Discussion:
The ELLIOTT 503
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s***@hotmail.com
2020-05-31 08:52:54 UTC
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I used to program the Elliott 503s at the BT computer centre in Gresham St.
The Algol programs were on 8-track paper tape via 1000 char/sec readers.
I used the Elliott simulation package for an economic model of local cable provisioning.
At one time I had a printout of a complete memory dump and was able to identify my program routines and where all the variables and constants were stored. mnemonic codes 20, 30 and 24 are still etched in my brain!
Bob Eager
2020-05-31 11:36:54 UTC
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Post by s***@hotmail.com
I used to program the Elliott 503s at the BT computer centre in Gresham St.
The Algol programs were on 8-track paper tape via 1000 char/sec readers.
I used the Elliott simulation package for an economic model of local cable provisioning.
At one time I had a printout of a complete memory dump and was able to
identify my program routines and where all the variables and constants
were stored. mnemonic codes 20, 30 and 24 are still etched in my brain!
Not much about the 503 directly, but you might find this interesting.

https://computerconservationsociety.org/resurrection.htm
--
Using UNIX since v6 (1975)...

Use the BIG mirror service in the UK:
http://www.mirrorservice.org
Eric vdM
2020-06-01 06:55:47 UTC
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Post by s***@hotmail.com
I used to program the Elliott 503s at the BT computer centre in Gresham St.
The Algol programs were on 8-track paper tape via 1000 char/sec readers.
I used the Elliott simulation package for an economic model of local cable provisioning.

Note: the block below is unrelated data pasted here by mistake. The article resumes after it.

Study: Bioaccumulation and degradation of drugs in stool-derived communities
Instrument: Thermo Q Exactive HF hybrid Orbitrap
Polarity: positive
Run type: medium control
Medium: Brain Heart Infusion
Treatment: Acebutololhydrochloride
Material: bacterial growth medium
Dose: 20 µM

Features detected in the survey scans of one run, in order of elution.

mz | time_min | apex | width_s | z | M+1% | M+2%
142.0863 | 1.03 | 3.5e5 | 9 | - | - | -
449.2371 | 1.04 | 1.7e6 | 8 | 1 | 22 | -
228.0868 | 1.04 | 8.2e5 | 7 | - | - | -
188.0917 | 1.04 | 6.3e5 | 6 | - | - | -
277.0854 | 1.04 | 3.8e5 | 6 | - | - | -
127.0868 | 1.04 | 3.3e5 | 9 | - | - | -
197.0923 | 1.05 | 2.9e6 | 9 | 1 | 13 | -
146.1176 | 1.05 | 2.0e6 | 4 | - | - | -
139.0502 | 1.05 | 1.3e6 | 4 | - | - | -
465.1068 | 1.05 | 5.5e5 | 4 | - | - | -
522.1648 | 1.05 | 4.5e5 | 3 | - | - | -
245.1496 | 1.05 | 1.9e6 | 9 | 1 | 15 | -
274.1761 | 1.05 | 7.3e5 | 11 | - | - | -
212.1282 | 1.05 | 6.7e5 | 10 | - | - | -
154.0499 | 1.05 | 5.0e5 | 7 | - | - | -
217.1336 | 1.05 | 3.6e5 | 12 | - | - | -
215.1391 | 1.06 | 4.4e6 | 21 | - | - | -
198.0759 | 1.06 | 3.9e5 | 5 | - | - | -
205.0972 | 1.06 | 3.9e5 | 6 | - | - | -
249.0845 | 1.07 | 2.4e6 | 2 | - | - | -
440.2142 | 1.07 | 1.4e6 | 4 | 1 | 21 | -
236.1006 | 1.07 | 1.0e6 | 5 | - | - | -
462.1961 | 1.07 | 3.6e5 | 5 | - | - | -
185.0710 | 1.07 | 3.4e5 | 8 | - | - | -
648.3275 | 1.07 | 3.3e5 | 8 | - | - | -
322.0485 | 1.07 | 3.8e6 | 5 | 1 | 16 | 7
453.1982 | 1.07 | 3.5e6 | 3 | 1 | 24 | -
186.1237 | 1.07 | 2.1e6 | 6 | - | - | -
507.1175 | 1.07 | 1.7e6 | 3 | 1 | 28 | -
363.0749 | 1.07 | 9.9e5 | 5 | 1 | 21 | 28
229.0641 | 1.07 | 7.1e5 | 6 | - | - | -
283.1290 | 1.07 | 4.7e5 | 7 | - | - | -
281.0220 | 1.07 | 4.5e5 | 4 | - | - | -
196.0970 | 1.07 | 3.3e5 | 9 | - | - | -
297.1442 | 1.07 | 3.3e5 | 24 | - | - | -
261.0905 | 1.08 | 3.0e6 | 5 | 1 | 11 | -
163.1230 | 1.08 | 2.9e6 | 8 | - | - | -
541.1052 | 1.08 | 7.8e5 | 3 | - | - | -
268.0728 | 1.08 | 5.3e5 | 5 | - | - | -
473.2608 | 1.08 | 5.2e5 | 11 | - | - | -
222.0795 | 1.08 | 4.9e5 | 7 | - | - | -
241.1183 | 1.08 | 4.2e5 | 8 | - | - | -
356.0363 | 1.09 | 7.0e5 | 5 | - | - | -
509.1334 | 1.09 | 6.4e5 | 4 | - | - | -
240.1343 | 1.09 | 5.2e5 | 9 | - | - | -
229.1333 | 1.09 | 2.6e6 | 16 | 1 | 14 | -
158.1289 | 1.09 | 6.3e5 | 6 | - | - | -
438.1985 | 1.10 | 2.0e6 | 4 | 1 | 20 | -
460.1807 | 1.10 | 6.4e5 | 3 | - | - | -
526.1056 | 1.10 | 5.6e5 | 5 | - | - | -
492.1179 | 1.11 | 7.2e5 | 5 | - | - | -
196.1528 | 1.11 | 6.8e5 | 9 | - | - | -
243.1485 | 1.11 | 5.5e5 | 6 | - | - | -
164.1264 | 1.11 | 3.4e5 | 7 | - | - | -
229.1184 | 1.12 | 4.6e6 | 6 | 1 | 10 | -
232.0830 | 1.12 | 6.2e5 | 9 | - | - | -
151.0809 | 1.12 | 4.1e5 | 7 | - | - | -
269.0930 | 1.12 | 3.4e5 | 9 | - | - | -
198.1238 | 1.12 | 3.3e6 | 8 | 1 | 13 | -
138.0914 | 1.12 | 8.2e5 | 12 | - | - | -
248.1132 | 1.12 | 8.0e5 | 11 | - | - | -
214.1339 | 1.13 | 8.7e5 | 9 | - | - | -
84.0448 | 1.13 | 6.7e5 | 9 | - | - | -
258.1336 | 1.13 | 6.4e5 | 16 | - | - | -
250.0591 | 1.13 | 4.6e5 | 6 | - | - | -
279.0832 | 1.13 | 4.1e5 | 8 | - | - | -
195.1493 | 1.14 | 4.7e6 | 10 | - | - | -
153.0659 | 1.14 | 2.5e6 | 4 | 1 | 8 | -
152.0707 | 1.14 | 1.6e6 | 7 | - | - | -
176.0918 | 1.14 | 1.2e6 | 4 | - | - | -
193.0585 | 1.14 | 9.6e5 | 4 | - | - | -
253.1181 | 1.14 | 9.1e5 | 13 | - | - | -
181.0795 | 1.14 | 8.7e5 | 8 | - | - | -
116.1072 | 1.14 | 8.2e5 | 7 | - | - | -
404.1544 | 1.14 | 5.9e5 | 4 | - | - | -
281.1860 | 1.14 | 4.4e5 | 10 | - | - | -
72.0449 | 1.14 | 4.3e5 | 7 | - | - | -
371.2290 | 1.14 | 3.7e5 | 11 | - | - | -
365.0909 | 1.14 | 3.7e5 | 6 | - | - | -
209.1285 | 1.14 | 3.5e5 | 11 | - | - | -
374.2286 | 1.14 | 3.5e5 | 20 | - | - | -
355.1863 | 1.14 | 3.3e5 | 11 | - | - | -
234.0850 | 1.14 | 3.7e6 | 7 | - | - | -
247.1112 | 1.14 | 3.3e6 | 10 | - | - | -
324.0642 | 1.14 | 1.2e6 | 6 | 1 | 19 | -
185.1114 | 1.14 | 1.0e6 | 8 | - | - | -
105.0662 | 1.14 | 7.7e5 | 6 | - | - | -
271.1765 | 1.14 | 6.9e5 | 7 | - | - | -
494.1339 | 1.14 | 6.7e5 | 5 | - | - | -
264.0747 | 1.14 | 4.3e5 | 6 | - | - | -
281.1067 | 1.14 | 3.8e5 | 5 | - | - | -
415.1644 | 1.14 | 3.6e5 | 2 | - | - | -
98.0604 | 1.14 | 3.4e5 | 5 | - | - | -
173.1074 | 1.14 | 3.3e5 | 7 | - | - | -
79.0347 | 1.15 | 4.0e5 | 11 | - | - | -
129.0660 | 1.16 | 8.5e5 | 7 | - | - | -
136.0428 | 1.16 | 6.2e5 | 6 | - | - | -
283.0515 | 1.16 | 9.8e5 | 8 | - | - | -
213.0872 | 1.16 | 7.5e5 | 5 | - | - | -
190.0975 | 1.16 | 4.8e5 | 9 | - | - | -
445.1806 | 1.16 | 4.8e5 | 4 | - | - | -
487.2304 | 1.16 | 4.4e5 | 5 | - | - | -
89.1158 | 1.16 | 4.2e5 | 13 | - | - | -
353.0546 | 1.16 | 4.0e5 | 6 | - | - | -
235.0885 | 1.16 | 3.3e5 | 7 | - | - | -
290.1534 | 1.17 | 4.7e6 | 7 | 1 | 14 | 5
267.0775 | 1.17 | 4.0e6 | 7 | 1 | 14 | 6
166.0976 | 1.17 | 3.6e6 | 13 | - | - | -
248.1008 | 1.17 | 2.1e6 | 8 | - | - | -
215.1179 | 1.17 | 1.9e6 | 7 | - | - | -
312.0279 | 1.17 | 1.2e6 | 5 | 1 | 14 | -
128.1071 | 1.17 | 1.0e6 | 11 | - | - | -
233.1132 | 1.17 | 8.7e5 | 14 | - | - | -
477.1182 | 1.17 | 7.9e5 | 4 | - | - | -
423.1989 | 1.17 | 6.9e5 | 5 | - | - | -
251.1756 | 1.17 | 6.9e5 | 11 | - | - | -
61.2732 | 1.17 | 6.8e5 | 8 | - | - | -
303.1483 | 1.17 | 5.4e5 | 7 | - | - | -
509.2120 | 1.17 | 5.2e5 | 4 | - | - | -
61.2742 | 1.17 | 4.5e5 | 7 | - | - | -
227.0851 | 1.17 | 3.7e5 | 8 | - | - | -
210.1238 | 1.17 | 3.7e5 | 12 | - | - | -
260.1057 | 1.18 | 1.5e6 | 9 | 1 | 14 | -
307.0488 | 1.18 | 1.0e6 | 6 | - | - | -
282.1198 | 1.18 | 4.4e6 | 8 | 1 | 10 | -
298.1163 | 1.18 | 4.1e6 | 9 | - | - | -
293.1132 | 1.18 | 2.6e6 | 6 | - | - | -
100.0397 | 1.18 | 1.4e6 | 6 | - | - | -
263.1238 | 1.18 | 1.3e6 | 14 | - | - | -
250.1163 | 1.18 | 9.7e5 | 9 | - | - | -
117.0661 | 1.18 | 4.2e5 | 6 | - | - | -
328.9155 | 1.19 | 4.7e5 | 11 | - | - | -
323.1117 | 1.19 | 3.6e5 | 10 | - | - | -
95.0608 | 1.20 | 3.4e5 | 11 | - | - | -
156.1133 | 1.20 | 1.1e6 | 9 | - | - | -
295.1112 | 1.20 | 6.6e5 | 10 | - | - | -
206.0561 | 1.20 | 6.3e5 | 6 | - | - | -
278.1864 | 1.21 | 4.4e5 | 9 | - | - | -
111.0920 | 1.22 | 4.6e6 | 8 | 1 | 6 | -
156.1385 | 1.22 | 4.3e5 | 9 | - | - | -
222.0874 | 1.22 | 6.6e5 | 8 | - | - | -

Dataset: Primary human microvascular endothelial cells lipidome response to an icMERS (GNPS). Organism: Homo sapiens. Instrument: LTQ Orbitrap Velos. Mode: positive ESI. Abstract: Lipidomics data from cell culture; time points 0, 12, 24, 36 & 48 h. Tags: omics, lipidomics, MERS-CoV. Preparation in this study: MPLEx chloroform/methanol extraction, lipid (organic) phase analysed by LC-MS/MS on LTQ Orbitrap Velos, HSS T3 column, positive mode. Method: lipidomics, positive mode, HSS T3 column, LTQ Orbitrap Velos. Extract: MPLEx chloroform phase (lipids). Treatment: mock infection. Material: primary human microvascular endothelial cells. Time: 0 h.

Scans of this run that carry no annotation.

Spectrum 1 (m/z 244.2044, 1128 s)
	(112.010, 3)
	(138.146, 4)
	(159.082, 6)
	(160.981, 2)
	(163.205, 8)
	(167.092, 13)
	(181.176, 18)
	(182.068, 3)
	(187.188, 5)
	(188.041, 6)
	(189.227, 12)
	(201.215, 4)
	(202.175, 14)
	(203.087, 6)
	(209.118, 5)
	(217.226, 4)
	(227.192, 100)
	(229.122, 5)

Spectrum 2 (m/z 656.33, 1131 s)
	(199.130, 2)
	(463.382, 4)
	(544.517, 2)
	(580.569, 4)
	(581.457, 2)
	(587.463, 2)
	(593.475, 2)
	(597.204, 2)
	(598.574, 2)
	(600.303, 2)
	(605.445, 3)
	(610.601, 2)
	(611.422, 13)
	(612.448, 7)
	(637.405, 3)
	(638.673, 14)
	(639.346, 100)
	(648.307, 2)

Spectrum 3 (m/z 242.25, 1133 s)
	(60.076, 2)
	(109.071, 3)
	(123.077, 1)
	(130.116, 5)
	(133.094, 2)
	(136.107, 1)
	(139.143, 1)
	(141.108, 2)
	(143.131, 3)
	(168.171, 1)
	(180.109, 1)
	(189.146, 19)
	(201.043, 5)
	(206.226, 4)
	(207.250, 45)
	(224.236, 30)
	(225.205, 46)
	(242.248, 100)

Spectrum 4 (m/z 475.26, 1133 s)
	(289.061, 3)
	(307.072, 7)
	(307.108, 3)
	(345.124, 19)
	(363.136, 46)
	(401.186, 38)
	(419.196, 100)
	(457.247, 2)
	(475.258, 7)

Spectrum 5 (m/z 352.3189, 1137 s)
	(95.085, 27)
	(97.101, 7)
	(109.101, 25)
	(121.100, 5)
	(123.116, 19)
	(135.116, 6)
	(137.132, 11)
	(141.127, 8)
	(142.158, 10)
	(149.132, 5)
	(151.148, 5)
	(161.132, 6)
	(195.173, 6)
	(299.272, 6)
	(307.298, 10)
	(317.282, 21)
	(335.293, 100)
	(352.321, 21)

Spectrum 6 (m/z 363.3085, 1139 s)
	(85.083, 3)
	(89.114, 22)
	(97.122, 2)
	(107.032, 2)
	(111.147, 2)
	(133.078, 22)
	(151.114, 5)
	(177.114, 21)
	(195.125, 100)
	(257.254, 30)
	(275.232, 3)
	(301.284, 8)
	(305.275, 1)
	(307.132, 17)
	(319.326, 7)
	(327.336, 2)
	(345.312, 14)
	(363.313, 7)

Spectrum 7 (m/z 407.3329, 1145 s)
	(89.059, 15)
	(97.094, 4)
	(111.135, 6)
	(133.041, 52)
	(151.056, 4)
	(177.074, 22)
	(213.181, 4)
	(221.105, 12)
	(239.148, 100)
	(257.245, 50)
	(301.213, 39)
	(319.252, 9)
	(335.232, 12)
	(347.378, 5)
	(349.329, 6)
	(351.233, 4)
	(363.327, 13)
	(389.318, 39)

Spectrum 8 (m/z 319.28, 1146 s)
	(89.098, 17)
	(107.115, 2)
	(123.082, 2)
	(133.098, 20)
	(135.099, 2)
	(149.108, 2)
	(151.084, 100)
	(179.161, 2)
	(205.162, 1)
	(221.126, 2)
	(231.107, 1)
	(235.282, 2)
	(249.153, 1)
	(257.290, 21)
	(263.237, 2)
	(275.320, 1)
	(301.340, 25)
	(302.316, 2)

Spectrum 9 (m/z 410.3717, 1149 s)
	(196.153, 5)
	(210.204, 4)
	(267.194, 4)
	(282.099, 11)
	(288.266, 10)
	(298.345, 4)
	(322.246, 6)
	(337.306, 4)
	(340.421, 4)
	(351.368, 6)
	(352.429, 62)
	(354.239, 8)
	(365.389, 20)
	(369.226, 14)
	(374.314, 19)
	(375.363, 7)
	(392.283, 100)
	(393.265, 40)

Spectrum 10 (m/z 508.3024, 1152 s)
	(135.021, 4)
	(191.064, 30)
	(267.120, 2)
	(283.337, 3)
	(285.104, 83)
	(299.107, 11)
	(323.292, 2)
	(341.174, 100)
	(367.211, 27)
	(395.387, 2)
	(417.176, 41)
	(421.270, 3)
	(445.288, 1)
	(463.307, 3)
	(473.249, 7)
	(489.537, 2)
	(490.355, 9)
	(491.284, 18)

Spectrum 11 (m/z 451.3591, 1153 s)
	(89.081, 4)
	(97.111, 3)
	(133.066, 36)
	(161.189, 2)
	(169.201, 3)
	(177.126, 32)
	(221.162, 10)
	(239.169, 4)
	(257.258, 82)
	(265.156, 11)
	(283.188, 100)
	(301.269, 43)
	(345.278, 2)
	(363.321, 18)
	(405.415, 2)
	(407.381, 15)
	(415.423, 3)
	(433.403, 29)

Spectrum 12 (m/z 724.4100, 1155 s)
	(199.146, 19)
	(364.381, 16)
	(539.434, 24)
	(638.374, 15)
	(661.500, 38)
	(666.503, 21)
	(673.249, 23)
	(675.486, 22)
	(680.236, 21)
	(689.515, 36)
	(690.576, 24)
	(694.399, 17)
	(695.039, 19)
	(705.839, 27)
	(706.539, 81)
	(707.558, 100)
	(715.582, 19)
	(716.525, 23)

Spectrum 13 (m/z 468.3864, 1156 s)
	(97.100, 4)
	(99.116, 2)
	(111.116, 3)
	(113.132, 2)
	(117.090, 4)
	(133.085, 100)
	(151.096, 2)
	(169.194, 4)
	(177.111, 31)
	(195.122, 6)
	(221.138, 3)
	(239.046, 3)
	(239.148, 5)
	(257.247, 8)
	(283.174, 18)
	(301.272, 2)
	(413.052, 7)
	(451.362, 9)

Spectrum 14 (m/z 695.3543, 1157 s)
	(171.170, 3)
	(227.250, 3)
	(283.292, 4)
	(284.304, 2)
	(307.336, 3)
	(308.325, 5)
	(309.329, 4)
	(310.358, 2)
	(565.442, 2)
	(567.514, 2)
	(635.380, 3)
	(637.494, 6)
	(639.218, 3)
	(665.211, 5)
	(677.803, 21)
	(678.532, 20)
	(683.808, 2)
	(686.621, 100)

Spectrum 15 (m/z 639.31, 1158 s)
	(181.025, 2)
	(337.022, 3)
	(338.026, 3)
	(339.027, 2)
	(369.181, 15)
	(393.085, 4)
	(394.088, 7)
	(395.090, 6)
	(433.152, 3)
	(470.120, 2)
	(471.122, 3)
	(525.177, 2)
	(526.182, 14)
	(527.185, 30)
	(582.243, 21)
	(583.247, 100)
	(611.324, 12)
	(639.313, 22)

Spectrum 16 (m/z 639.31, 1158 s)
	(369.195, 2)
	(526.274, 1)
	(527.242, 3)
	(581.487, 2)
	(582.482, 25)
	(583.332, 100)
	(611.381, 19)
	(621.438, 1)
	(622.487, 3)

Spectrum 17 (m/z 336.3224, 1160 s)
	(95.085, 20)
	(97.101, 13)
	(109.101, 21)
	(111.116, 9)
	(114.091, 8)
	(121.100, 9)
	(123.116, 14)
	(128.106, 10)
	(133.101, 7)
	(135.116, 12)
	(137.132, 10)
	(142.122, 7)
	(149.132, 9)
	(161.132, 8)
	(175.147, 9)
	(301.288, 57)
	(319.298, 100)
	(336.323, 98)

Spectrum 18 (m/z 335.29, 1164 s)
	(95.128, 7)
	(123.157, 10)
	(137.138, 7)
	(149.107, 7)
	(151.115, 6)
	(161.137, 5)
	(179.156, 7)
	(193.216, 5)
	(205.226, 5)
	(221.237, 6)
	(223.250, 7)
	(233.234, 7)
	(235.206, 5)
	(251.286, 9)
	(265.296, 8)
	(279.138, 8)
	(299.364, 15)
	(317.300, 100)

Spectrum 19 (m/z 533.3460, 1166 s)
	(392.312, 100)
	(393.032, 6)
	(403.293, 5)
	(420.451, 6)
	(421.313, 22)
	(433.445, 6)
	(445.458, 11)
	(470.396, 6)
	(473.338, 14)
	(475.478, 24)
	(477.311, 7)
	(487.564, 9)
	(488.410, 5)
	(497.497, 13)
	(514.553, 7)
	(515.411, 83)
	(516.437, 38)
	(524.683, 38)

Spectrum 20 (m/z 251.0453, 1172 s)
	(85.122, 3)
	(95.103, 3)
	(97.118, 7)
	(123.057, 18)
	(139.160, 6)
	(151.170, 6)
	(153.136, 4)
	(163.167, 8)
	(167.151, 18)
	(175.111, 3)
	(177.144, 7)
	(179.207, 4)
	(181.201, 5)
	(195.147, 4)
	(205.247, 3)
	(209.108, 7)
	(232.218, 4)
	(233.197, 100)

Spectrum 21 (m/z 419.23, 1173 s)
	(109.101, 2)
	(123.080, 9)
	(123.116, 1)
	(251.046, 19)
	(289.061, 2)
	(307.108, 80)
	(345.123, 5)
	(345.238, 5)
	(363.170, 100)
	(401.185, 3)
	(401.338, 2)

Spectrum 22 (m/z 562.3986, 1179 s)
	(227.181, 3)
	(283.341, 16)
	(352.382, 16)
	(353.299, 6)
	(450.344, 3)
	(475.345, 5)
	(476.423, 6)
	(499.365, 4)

At one time I had a printout of a complete memory dump and was able to identify my program routines and where all the variables and constants were stored. mnemonic codes 20, 30 and 24 are still etched in my brain!
Reviving a twenty year old thread. Wow.

The beauty of systems like the Elliott was that it was possible to understand all of the hardware and part of the software. And remember all 64 of its functions codes, in octal.
You may be interested in having a look at some of the manuals for the Elliott 503. They can be found at Bill Purvis's site: <http://www.billp.org/ccs/503/index.html>

Eric van der Meer
Quadibloc
2020-06-01 16:01:36 UTC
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Post by Eric vdM
Reviving a twenty year old thread. Wow.
I had done some searching, and found that the Elliott 503 was a British design;
there had been another computer which was a renamed RCA machine.

Just now, I noticed that the Elliott 503 has another claim to fame; it was the
computer that used Cluff-Foster-Idelson code, which was the first computer code
to have a general arrangement of characters similar to what would later be used
in ASCII (although it was definitely very different from ASCII in a number of
ways).

John Savard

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